We are all expected to "shrink" ourselves in our workplaces.
In just a day's span two black women, U.S. Rep. Maxine Waters and White House correspondent April Ryan, were totally disrespected in forums meant to be professional.
White House Press Secretary Sean Spicer took it upon himself to tell a grown woman to stop shaking her head on national television.
While Waters was criticized for her hair in what Bill O'Reilly later tried to pass off as a joke, his exact words were, “I didn’t hear a word she said. I was looking at the James Brown wig.”
Packnett, like many black women, scoffed at the all-too-familiar incidents and used the hashtag to best describe what it's like to be black in a predominately white workplace (which is basically every workplace in every industry).
Despite having built empires of our own and then building America (proof that we're more than capable of acting on a level that far excels chattel), we still have to work twice as hard to prove we're half as good as white counterparts — intellectually, socially, and otherwise.
I've asked myself time and time again why it is that in most ways we have to shrink ourselves — hair included — to accommodate the discomfort that comes from white people who are unaccustomed to our "assertive" nature or our tightly coiled hair.
While talking to the Huffington Post, Packnett frankly expressed her frustration.
“I’m surrounded every day by brilliant, confident, incredible black professional women who get demeaned despite their prowess. Today, I was over it. I have deep an abiding respect for Congresswoman Waters and Ms. Ryan who are both trailblazers in their fields. They are to be respected, just like every other black woman who rises each day to contribute to this society in ways that are all-too-often taken for granted.”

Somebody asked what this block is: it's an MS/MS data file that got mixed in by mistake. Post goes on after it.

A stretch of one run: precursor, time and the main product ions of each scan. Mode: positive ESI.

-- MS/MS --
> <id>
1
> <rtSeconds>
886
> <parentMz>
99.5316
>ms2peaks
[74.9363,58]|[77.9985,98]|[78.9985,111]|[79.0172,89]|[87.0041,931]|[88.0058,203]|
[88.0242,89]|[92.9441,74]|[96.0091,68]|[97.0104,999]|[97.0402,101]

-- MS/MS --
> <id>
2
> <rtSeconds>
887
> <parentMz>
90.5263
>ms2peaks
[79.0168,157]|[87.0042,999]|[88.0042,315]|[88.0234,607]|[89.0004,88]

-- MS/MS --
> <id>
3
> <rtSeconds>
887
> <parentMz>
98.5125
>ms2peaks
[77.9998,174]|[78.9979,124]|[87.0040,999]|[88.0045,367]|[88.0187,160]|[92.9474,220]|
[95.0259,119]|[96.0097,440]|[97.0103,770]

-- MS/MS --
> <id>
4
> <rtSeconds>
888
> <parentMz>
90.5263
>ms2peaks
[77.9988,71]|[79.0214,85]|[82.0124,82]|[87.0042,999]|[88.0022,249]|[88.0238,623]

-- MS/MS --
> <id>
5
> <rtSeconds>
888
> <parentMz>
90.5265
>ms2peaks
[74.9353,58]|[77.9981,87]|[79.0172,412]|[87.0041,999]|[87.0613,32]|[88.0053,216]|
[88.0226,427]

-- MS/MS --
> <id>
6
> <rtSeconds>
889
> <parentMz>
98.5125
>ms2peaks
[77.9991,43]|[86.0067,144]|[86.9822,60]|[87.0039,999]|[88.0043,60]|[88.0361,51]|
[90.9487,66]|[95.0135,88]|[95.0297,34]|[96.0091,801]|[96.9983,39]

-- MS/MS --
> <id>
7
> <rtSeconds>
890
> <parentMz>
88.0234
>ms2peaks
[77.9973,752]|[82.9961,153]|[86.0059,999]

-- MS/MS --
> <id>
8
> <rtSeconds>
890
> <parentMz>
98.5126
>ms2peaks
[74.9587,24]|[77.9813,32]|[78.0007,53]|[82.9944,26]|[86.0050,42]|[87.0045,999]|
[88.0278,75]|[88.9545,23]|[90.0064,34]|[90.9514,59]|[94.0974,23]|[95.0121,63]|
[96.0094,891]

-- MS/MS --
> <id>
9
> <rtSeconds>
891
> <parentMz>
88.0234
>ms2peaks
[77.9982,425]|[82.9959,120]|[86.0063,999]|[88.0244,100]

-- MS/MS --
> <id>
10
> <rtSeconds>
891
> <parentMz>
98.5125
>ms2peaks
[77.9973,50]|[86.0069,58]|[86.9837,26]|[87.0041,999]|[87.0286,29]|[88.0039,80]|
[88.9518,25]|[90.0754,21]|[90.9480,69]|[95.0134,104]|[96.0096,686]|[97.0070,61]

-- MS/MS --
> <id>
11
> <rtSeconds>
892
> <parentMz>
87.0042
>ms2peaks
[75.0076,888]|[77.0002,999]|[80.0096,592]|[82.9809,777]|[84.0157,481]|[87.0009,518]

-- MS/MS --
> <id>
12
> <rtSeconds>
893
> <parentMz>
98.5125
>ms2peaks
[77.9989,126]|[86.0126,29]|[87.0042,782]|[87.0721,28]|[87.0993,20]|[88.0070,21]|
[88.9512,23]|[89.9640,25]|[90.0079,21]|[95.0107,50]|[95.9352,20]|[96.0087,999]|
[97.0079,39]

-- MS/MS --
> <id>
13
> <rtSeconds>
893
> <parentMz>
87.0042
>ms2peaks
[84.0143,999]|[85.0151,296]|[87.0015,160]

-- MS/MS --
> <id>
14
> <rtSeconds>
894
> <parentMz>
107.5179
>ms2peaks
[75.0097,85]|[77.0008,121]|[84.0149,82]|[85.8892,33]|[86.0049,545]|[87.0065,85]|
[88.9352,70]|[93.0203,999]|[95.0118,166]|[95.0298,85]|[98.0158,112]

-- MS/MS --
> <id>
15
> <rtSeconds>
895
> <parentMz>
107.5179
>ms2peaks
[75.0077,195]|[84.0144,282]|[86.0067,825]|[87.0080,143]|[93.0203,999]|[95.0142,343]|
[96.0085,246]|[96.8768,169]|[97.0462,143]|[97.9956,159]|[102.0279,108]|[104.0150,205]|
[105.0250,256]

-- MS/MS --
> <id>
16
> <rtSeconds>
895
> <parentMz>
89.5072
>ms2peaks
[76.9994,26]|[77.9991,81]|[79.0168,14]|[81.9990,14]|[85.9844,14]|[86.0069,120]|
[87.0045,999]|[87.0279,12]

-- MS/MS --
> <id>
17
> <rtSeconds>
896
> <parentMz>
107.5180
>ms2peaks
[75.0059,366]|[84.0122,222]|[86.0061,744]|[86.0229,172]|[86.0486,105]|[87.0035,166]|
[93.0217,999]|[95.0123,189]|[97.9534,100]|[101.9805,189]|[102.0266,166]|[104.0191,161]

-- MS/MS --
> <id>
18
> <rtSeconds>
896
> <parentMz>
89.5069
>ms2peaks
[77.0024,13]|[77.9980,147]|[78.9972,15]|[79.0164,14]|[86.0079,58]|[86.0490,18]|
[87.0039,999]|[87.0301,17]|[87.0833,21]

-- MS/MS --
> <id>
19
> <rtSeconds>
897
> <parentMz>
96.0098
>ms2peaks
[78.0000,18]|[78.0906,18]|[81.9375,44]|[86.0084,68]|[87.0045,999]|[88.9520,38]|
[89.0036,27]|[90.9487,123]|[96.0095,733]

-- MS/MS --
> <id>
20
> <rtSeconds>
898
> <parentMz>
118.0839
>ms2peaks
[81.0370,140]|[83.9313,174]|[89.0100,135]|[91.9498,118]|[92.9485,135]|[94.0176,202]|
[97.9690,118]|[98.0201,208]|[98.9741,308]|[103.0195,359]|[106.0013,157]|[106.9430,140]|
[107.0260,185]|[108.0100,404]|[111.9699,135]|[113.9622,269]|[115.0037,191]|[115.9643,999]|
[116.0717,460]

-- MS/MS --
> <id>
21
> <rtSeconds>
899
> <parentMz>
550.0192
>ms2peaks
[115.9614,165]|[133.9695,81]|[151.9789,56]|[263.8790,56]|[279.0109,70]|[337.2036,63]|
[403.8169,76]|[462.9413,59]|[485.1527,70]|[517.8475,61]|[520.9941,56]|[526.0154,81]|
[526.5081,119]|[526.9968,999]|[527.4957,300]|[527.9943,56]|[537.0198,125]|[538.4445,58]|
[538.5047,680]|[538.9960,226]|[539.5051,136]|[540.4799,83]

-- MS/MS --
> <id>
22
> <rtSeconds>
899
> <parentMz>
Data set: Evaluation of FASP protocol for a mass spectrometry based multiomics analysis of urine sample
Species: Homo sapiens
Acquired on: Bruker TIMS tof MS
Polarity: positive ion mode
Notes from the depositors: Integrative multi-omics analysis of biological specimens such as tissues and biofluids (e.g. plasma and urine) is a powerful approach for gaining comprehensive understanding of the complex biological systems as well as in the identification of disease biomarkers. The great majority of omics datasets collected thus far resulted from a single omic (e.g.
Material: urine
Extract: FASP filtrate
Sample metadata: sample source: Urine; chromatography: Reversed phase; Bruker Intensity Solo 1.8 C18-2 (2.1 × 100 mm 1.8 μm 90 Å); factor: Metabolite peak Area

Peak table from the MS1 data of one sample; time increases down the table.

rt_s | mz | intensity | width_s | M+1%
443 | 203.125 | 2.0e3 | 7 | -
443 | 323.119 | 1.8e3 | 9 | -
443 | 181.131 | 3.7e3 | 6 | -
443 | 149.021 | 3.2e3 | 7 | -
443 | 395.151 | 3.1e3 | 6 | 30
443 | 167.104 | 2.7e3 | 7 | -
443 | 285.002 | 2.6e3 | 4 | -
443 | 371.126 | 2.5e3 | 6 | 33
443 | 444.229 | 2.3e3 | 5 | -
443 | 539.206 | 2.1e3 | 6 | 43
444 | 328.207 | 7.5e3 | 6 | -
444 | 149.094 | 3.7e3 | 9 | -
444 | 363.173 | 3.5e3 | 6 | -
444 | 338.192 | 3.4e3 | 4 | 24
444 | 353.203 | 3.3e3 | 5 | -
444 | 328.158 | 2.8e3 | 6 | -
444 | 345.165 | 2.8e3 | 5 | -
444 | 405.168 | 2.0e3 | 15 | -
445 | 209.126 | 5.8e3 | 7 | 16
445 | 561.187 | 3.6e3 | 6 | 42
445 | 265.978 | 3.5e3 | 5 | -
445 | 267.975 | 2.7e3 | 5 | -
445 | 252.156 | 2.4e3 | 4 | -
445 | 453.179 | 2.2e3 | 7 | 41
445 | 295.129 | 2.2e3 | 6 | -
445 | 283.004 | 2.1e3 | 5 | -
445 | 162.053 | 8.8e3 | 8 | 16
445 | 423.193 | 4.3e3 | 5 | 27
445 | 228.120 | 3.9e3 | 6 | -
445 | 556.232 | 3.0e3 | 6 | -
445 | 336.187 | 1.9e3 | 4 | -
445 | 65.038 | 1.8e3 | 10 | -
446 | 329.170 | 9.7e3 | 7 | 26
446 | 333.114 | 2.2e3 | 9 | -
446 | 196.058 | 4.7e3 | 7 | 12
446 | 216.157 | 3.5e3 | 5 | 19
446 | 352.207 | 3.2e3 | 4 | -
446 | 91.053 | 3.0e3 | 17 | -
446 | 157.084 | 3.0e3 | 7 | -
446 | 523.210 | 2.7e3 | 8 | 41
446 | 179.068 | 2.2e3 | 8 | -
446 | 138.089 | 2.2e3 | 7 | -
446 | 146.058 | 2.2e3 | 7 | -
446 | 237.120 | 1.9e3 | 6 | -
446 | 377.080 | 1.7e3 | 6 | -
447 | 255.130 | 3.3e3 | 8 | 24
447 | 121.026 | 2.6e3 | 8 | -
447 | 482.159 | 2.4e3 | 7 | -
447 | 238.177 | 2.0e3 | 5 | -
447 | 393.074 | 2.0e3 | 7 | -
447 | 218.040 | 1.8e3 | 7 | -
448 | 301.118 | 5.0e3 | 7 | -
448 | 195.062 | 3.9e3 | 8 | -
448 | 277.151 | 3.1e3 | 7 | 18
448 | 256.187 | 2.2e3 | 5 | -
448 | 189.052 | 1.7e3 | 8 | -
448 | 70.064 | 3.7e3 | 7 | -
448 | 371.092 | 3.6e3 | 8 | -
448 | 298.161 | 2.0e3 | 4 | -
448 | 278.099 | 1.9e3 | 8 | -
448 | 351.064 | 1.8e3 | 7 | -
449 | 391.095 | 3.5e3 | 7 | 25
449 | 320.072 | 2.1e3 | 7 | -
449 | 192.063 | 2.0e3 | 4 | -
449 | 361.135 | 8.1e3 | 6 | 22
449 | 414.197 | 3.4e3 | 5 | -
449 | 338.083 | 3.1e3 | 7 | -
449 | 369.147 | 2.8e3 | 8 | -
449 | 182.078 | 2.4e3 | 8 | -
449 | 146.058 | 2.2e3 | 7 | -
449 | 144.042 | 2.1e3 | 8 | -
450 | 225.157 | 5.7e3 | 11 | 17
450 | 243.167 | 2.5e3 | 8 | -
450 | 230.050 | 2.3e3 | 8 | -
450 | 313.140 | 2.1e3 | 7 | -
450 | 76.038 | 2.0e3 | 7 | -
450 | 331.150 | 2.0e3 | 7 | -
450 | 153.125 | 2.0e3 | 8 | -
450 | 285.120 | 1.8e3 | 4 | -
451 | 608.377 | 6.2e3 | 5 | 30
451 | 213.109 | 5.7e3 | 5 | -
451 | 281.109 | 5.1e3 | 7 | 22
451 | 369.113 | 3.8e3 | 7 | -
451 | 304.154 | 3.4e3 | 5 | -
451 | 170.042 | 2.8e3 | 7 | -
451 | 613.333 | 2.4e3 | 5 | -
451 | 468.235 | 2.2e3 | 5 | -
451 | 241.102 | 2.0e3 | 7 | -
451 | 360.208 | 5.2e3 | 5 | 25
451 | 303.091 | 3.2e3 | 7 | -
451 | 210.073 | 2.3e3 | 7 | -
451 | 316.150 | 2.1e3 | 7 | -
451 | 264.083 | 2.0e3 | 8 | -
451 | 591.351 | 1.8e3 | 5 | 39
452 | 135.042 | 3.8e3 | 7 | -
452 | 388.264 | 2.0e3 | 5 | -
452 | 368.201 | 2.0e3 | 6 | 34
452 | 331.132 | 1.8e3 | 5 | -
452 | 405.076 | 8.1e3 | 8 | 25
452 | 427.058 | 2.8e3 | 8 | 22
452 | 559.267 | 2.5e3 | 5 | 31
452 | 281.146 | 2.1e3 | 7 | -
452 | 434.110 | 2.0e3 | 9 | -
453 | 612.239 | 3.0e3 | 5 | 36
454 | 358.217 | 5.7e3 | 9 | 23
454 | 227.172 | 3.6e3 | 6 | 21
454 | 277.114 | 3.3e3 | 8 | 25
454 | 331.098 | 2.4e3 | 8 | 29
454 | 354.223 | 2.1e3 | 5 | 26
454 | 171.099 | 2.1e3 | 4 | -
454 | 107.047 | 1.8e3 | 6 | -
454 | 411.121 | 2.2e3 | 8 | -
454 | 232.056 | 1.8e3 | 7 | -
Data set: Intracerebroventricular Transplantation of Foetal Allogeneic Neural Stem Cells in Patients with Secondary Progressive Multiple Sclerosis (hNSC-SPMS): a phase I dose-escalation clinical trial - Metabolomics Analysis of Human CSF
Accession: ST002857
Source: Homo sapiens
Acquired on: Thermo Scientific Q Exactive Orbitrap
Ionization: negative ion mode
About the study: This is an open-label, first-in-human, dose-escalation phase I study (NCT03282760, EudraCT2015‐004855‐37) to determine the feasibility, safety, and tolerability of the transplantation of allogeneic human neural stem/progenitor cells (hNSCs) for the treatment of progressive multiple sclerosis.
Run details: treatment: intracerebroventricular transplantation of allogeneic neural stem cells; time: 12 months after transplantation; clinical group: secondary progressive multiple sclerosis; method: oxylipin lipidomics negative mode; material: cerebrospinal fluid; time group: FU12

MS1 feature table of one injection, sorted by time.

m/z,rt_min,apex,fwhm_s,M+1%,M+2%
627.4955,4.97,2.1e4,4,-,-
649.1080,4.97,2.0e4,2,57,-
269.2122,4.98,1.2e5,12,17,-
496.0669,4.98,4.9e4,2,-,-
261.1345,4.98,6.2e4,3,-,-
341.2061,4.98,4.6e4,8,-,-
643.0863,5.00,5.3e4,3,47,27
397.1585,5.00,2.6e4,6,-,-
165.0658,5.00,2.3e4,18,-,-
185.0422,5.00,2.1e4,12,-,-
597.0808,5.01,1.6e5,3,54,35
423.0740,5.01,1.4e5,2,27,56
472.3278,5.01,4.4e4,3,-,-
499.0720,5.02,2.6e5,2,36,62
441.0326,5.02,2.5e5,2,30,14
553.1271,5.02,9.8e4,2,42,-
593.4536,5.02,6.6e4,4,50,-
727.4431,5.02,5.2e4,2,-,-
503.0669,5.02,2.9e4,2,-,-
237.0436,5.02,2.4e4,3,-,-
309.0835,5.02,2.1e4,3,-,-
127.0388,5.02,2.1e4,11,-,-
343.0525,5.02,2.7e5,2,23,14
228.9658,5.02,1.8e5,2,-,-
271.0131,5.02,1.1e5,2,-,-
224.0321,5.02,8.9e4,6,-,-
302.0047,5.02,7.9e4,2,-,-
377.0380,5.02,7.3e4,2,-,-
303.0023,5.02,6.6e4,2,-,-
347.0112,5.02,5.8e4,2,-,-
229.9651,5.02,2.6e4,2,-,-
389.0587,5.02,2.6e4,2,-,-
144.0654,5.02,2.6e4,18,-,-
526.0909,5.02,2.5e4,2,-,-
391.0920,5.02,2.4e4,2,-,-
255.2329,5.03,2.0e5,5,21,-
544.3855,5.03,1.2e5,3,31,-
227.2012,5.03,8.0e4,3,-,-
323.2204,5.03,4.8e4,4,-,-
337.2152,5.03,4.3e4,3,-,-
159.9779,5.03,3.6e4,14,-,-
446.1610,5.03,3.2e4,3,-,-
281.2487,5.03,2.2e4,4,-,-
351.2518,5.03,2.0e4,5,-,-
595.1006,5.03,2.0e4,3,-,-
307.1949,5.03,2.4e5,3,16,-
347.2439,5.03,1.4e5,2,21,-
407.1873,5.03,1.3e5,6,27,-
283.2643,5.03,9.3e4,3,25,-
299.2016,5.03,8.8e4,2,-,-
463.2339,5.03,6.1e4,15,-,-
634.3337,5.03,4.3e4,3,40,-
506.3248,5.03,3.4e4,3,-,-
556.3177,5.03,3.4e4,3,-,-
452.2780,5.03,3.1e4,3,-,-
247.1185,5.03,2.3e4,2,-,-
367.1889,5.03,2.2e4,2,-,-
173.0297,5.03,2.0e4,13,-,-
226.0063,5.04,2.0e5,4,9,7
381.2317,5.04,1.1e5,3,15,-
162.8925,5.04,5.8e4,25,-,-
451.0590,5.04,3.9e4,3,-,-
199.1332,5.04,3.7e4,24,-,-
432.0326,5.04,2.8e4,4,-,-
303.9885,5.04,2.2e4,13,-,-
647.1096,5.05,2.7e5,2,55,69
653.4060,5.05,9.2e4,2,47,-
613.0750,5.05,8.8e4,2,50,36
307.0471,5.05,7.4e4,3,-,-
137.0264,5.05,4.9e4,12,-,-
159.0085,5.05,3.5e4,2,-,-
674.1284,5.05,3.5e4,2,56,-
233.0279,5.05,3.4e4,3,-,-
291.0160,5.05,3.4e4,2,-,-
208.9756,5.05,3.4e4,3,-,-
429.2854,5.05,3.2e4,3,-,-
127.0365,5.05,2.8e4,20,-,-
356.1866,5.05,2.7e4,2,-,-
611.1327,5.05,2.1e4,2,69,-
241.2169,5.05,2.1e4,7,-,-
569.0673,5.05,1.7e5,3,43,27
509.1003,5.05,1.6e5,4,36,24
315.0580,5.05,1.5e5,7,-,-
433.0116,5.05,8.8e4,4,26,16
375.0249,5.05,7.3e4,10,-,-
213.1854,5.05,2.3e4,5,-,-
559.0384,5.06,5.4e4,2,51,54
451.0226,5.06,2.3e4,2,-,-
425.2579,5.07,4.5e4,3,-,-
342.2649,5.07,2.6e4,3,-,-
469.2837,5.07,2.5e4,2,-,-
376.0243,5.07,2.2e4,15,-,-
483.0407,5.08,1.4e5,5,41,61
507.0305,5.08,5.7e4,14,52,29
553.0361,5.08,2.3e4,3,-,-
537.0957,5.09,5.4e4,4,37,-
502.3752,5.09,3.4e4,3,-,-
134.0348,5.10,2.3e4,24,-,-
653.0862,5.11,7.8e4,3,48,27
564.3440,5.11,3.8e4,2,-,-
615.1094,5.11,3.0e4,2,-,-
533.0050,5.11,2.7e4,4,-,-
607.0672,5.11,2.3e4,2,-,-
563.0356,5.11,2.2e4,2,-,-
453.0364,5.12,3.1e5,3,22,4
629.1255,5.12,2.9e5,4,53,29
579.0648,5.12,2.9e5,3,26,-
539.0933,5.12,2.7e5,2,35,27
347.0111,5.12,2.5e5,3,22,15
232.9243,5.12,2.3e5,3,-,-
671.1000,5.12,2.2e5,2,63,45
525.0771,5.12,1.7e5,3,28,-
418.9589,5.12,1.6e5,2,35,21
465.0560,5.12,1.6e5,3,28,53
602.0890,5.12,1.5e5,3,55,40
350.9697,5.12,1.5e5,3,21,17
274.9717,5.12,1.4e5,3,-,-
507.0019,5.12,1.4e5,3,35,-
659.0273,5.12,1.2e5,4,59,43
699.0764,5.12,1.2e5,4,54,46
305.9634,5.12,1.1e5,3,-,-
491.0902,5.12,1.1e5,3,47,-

they we are black, the likelihood of being respected in the same manner as a white woman much less a white man is next to impossible.
We'll always be met with greater obstacles to overcome, that range from rude comments about our hair to those around us being threatened by our less than jolly expression on some days (lightheartedly known as resting b*tch face among white people).
That's why we're taught young to perkily imitate the white woman while doing business — from her voice to her hair.
For better or worse, black women will always be forced to conform (or colonize) around our white peers to put them at ease. For better or worse, our white peers will never know the real us. Not now. Not ever. Not on Facebook or anywhere else.
Don't believe me? Think I exaggerate? I suppose that some days we come to work a little off our game, and here are 10 #BlackWomenAtWork tweets that sum up what happens on those days — the days where we want to be a little more us and a little less ... you.